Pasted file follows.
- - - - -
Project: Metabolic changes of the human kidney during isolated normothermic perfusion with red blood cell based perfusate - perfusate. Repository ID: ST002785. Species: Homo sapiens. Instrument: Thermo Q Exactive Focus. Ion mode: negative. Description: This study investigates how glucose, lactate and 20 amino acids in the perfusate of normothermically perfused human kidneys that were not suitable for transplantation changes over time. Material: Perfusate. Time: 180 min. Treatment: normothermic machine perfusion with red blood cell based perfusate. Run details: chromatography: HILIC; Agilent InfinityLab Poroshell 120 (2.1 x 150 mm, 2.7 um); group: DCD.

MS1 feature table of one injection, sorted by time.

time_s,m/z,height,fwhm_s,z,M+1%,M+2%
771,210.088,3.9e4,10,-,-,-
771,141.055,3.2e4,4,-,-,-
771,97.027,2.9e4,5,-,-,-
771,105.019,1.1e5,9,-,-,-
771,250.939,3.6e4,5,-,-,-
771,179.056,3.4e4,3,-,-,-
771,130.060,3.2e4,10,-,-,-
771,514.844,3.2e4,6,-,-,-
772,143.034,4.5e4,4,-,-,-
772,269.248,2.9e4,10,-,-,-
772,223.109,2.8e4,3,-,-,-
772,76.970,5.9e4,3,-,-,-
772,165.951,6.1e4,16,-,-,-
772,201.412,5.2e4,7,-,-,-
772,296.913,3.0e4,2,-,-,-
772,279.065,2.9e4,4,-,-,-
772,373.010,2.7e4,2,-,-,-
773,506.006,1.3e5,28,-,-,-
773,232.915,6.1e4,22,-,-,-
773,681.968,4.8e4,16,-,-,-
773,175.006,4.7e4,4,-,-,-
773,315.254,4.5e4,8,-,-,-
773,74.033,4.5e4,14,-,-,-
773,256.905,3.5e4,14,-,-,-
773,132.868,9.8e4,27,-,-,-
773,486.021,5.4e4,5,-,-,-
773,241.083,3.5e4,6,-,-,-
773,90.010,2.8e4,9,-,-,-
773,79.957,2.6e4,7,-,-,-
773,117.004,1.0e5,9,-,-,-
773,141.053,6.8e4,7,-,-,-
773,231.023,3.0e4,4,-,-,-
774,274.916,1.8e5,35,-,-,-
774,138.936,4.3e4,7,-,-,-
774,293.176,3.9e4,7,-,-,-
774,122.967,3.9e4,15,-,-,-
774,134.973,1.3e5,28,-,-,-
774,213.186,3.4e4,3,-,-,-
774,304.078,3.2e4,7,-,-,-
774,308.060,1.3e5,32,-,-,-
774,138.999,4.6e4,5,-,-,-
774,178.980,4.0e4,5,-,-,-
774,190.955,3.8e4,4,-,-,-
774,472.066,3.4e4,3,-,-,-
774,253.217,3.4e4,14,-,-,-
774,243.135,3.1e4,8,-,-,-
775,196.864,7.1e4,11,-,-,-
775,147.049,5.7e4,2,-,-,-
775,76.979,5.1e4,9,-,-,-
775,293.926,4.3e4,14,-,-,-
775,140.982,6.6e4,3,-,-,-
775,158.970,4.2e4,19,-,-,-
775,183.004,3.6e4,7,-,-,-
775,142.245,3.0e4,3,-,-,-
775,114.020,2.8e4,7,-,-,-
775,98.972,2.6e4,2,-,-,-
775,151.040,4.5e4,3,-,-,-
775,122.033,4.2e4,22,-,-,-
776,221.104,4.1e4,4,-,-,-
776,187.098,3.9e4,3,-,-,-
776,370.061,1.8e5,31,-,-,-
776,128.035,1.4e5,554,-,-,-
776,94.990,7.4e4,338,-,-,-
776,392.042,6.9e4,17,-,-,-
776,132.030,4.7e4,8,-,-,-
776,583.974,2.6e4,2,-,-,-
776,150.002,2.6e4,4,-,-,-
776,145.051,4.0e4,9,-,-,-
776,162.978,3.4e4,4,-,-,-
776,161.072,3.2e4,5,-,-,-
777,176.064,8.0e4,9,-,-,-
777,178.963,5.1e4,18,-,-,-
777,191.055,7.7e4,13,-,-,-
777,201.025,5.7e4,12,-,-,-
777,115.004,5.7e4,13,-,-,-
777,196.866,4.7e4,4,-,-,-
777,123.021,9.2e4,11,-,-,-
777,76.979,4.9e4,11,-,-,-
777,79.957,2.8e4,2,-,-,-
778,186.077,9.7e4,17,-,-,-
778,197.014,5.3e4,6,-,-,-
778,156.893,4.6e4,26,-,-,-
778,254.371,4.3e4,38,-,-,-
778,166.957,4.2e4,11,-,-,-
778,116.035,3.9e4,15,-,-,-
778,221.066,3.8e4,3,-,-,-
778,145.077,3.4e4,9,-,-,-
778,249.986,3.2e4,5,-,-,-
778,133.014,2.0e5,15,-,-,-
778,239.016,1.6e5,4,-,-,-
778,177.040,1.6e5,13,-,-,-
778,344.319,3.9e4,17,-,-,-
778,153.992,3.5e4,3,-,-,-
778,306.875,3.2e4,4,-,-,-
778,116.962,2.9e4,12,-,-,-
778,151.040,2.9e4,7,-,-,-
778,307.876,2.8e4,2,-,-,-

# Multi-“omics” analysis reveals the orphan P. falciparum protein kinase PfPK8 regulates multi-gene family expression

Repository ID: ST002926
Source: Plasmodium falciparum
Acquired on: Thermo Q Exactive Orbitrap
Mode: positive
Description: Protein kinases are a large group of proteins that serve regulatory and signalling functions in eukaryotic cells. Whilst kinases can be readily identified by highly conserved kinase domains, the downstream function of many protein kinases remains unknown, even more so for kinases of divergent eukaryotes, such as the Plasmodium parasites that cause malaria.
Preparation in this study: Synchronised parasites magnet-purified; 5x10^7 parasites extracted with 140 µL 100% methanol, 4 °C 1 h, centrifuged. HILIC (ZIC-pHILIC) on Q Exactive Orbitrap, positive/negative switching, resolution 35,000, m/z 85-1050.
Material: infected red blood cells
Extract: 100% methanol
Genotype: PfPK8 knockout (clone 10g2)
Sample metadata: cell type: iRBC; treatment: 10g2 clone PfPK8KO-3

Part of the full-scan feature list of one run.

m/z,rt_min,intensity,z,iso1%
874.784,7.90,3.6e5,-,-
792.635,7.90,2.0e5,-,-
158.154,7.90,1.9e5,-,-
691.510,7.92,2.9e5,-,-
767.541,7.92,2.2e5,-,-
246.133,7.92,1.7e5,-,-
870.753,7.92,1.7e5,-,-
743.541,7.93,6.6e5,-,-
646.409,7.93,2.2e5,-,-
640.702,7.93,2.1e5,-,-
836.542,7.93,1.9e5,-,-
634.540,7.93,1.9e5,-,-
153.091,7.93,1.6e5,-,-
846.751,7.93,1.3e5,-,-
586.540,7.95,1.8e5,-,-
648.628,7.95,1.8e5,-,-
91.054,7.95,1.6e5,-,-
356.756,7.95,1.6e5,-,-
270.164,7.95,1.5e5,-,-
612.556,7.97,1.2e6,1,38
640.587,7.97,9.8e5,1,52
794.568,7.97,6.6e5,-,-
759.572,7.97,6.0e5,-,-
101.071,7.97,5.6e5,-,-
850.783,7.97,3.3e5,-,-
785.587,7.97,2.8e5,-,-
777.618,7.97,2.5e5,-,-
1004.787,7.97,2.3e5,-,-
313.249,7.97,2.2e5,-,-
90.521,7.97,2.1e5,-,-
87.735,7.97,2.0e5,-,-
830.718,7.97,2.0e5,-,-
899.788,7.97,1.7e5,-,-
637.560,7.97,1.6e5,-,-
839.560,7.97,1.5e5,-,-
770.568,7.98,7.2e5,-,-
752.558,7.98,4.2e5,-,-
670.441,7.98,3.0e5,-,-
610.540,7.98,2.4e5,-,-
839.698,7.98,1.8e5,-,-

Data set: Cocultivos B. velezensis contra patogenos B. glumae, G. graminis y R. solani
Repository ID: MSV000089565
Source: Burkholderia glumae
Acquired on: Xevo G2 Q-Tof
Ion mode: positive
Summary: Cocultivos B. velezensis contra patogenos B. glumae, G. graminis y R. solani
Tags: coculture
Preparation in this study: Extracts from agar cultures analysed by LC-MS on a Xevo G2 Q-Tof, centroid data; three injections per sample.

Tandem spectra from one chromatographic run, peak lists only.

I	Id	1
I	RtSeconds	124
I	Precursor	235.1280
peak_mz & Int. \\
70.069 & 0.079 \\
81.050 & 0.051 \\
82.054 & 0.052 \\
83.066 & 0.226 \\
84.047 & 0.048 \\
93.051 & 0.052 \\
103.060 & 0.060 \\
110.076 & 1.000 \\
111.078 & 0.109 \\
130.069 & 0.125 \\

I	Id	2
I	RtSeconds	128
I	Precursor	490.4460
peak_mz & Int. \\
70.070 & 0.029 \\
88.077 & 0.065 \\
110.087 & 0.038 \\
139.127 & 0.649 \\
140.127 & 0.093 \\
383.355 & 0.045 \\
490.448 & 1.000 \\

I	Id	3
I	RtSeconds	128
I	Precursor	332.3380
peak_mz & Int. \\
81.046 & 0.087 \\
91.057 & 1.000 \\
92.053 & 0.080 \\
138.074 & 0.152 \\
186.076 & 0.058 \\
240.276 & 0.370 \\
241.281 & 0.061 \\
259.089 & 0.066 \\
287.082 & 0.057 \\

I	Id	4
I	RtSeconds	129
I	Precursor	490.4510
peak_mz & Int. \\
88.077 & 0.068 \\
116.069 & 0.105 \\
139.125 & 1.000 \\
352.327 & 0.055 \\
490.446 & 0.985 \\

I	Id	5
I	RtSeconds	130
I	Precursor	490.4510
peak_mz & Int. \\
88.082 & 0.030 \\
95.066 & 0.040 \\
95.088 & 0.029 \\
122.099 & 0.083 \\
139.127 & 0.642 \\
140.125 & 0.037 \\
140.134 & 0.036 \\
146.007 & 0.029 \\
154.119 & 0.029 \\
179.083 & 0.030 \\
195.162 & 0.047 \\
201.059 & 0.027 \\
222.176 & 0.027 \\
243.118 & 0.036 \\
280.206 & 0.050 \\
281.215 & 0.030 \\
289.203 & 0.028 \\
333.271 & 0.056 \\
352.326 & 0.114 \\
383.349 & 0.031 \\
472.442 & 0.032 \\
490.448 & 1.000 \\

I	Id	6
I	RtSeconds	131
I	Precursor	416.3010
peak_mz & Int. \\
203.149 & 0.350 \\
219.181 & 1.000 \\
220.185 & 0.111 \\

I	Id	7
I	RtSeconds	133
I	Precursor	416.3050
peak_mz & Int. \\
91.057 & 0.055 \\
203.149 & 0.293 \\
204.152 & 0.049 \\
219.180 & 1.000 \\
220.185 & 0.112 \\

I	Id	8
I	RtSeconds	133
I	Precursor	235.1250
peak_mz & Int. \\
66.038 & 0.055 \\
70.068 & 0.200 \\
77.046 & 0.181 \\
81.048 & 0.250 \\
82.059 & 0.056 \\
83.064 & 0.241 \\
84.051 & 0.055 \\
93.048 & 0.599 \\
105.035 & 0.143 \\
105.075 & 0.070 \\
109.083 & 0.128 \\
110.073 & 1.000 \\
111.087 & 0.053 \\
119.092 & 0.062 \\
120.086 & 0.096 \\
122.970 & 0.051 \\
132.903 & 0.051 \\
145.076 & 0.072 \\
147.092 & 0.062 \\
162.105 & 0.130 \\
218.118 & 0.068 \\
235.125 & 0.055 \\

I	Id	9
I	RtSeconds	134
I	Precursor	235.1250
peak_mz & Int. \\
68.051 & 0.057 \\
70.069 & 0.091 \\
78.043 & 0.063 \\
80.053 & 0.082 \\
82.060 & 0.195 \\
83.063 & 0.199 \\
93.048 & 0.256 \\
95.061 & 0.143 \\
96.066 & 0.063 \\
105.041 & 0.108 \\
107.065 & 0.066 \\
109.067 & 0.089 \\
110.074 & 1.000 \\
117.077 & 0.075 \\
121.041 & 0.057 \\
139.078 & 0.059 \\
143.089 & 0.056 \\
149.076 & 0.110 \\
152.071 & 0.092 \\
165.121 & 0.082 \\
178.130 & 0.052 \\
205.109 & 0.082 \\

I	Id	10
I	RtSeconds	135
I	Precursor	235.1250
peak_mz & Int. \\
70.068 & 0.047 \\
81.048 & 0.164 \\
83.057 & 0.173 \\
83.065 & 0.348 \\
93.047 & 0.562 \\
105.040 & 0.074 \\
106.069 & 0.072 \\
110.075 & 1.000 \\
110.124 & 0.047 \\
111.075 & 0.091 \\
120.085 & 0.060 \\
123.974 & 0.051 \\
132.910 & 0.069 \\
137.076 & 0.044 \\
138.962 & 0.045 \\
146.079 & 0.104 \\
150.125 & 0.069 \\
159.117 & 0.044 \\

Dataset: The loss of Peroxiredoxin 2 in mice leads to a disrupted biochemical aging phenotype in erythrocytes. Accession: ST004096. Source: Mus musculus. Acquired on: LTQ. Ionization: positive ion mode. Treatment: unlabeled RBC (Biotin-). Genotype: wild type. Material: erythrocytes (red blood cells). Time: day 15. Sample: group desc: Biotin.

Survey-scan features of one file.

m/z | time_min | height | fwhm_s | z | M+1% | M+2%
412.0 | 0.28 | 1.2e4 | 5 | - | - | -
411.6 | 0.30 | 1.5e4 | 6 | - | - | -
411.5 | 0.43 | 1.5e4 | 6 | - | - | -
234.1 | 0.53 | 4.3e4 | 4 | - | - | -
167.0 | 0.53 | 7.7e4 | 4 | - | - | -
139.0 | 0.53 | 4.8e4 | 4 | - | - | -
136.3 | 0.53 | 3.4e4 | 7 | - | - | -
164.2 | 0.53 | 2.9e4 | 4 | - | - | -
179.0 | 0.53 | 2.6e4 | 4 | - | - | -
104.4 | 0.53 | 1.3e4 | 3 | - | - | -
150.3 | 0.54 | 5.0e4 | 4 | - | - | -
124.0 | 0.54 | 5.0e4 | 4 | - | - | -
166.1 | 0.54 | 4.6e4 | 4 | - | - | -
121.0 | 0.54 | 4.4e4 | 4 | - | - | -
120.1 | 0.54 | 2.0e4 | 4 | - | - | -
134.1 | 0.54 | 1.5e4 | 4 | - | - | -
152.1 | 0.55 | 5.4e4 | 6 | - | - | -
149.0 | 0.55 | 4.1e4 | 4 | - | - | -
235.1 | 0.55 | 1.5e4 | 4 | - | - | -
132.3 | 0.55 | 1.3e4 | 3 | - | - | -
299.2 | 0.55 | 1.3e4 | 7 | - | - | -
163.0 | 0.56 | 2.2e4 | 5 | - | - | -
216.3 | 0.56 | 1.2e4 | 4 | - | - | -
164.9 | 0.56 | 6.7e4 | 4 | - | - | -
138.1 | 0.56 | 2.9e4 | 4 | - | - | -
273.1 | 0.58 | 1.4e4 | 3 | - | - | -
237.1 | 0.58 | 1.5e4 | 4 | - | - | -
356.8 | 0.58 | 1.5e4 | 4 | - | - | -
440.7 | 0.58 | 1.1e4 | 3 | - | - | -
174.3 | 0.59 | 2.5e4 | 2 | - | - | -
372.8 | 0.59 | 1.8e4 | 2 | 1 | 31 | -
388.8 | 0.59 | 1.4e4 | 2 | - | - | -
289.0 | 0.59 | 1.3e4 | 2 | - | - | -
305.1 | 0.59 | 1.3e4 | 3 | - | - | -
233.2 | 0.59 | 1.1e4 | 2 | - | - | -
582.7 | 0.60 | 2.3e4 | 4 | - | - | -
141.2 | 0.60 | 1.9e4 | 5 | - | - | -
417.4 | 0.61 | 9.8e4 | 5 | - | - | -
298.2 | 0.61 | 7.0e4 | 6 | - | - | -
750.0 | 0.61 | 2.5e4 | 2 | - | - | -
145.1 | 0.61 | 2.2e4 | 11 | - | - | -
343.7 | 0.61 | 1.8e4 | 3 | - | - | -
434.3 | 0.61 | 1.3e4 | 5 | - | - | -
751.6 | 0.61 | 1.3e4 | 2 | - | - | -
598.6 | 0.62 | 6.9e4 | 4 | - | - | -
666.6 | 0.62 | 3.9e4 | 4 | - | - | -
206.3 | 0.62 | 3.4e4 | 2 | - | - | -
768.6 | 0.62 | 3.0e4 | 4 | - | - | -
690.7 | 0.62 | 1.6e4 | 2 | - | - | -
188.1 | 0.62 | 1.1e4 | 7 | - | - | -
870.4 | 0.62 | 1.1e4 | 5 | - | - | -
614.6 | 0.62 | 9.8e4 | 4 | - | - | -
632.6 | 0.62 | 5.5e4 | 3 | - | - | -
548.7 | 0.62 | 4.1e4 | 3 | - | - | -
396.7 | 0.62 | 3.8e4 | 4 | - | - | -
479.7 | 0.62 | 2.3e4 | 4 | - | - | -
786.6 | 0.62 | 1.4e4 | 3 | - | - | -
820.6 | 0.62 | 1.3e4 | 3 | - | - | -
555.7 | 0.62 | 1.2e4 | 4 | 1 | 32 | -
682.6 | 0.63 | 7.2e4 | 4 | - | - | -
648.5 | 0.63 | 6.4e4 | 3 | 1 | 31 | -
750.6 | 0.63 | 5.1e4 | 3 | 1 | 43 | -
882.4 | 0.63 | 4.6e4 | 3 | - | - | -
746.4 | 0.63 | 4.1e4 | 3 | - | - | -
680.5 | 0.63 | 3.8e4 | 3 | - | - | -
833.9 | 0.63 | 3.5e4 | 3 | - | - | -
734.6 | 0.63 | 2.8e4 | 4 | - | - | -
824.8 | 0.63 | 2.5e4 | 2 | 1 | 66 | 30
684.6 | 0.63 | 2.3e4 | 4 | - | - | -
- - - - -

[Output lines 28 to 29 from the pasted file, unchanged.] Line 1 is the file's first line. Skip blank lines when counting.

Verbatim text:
773,132.868,9.8e4,27,-,-,-
773,486.021,5.4e4,5,-,-,-